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  • R

    Roone ArledgeOct 27, 2009 at 8:45 am

    The media, newspapers included, have created an environment where anything goes. The sidelines, the playing field, the locker room, your personal life, NONE of these are considered sacred ground. Read your own newspaper, read your Dad’s column, watch news and sports tv. Where does anybody draw the line anymore?

    Do not like a camera in your face? I am sure that others do not like a pen and pad in theirs. Want more sound? Isn’t that more of an intrusion. Although you are right that RBTV could benefit from more ambient sound, score, down and distance graphics, player name graphics, stat graphics, replays, a stat guy in the booth, etc. Not that Jason Flam and Tim Brasic don’t do a nice job with the games. Hey Prokes, this 2009, not 1957.

    RBTV has every right to ‘get in your face’ because you believe you have every right to get in theirs! Let’s keep it UP CLOSE AND PERSONAL………….

  • L

    Lorenzo P CordovaOct 26, 2009 at 1:13 pm

    Mr. Morrissey,

    Congratulations on reaching the position of Sports Editor. It truly suits you.

    I feel this article has been a long time coming. In my many years at RBTV as a producer (in my high school years) and as a production assistant (in my post high school years), I have seen football players on the sidelines viciously curse at the cameramen and tell them to get out of their way. These heated actions are sometimes recorded.

    I have been the sideline camera operator for football games, and I have, even, once, directed a football game. As a camera operator, I was told to get close-up shots of the players, and as a director, I told my camera operator to get close-up shots of the players. Without the close-ups, the broadcast of the game would just be wide shots from the cameras in the press box.

    Also, the sideline camera operator also gets shots of cheerleaders, sideline spectators, the homecoming court, administrators and faculty members on the track beside the field, and even spectators in the bleachers. The sideline camera’s purpose is to give the viewers at home a sense of the atmosphere at that game. It shows the intensity of the players and coaches, the dedication of the fans, and the skill of the cheerleaders.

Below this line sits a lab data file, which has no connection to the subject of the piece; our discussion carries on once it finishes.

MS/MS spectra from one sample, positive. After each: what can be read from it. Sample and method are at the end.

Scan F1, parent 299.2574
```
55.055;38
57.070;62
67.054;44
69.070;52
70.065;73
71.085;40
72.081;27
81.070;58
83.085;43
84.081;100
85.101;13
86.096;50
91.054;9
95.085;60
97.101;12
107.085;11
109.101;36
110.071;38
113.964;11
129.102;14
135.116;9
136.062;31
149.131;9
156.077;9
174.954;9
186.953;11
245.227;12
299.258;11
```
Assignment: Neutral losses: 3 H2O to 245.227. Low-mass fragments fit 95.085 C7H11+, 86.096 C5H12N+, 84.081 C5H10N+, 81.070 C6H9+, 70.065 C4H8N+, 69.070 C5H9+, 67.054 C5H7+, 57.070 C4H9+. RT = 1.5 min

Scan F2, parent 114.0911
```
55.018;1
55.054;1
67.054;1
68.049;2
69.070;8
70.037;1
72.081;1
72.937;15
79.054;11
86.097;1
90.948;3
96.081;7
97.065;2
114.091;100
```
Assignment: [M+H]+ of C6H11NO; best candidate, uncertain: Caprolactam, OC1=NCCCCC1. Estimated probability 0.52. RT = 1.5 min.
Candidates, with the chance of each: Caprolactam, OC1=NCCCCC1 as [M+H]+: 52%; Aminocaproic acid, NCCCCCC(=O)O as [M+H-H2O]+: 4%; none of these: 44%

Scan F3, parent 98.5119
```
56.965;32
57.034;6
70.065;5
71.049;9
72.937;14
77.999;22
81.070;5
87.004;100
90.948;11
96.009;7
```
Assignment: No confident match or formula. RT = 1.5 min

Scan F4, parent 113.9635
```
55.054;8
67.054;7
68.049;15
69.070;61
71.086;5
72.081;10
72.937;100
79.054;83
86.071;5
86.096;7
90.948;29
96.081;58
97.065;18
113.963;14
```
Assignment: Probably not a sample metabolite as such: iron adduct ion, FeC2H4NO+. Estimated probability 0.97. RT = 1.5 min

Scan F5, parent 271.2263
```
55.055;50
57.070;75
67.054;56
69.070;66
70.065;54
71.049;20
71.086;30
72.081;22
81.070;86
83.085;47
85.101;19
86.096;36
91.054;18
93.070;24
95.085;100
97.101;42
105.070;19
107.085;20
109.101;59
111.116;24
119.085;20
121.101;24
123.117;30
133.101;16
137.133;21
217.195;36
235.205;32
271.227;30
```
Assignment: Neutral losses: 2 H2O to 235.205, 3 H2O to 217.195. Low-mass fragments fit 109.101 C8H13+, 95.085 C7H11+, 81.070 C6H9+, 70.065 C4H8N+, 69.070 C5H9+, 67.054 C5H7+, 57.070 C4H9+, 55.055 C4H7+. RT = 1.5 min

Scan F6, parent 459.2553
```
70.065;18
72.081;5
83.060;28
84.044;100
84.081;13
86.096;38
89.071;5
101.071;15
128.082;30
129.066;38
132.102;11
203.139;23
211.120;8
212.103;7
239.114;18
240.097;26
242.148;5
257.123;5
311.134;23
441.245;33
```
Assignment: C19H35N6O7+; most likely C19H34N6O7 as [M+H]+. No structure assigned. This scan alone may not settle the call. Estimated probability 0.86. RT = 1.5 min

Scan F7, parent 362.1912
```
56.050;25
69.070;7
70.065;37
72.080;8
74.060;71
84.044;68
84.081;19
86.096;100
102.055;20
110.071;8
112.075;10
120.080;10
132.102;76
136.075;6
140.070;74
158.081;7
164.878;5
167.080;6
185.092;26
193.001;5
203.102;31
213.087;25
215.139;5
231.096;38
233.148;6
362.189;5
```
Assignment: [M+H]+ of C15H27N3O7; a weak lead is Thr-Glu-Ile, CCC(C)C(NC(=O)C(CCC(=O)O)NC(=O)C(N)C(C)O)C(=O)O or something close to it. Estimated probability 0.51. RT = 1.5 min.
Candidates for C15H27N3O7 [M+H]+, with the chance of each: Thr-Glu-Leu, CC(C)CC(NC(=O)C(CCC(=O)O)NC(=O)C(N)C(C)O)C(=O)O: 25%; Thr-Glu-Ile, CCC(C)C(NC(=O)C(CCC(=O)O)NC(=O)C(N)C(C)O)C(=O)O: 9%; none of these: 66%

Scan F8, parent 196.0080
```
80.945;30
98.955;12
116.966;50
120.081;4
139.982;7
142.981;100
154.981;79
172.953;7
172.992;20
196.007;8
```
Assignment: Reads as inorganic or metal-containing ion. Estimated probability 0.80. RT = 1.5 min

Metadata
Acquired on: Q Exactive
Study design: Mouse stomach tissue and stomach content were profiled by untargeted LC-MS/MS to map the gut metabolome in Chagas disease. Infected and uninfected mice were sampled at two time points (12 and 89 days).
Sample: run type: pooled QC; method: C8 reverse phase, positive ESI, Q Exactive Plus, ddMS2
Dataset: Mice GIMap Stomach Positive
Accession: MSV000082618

One of the first things AV/TV Production Supervisor Gary Prokes taught me and my fellow classmates in Introduction to Television Production Level I is that “television is a close-up medium.” That means that in television, the camera needs to be close to the action in order for it to look great when broadcast. If the sideline camera operator stood far away from the coaches and players, the shots would look bland.

    Mr. Prokes’ comment in this article is right on. The game cannot be completely covered with one or two cameras in a press box.

    As for sound besides the announcers, it has been discussed at production meetings. The reason RBTV doesn’t turn on the microphones mounted on the cameras is because the sound would not be of good quality when broadcast. Also, with all the cursing and intense comments from coaches and players at huddles, the sound would require extensive editing. That doesn’t mean RBTV won’t find a way to do it in the future. Your point there is well-made, Mr. Morrissey.

    This article is extremely insightful.

    Lorenzo P. Cordova,
    Former Editor-in-Chief, 2006-2008
    Former RBTV Senior Producer, 2007-2008

    Sent from my iPod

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Get that camera out of my face! Why RBTV needs to relax on the sidelines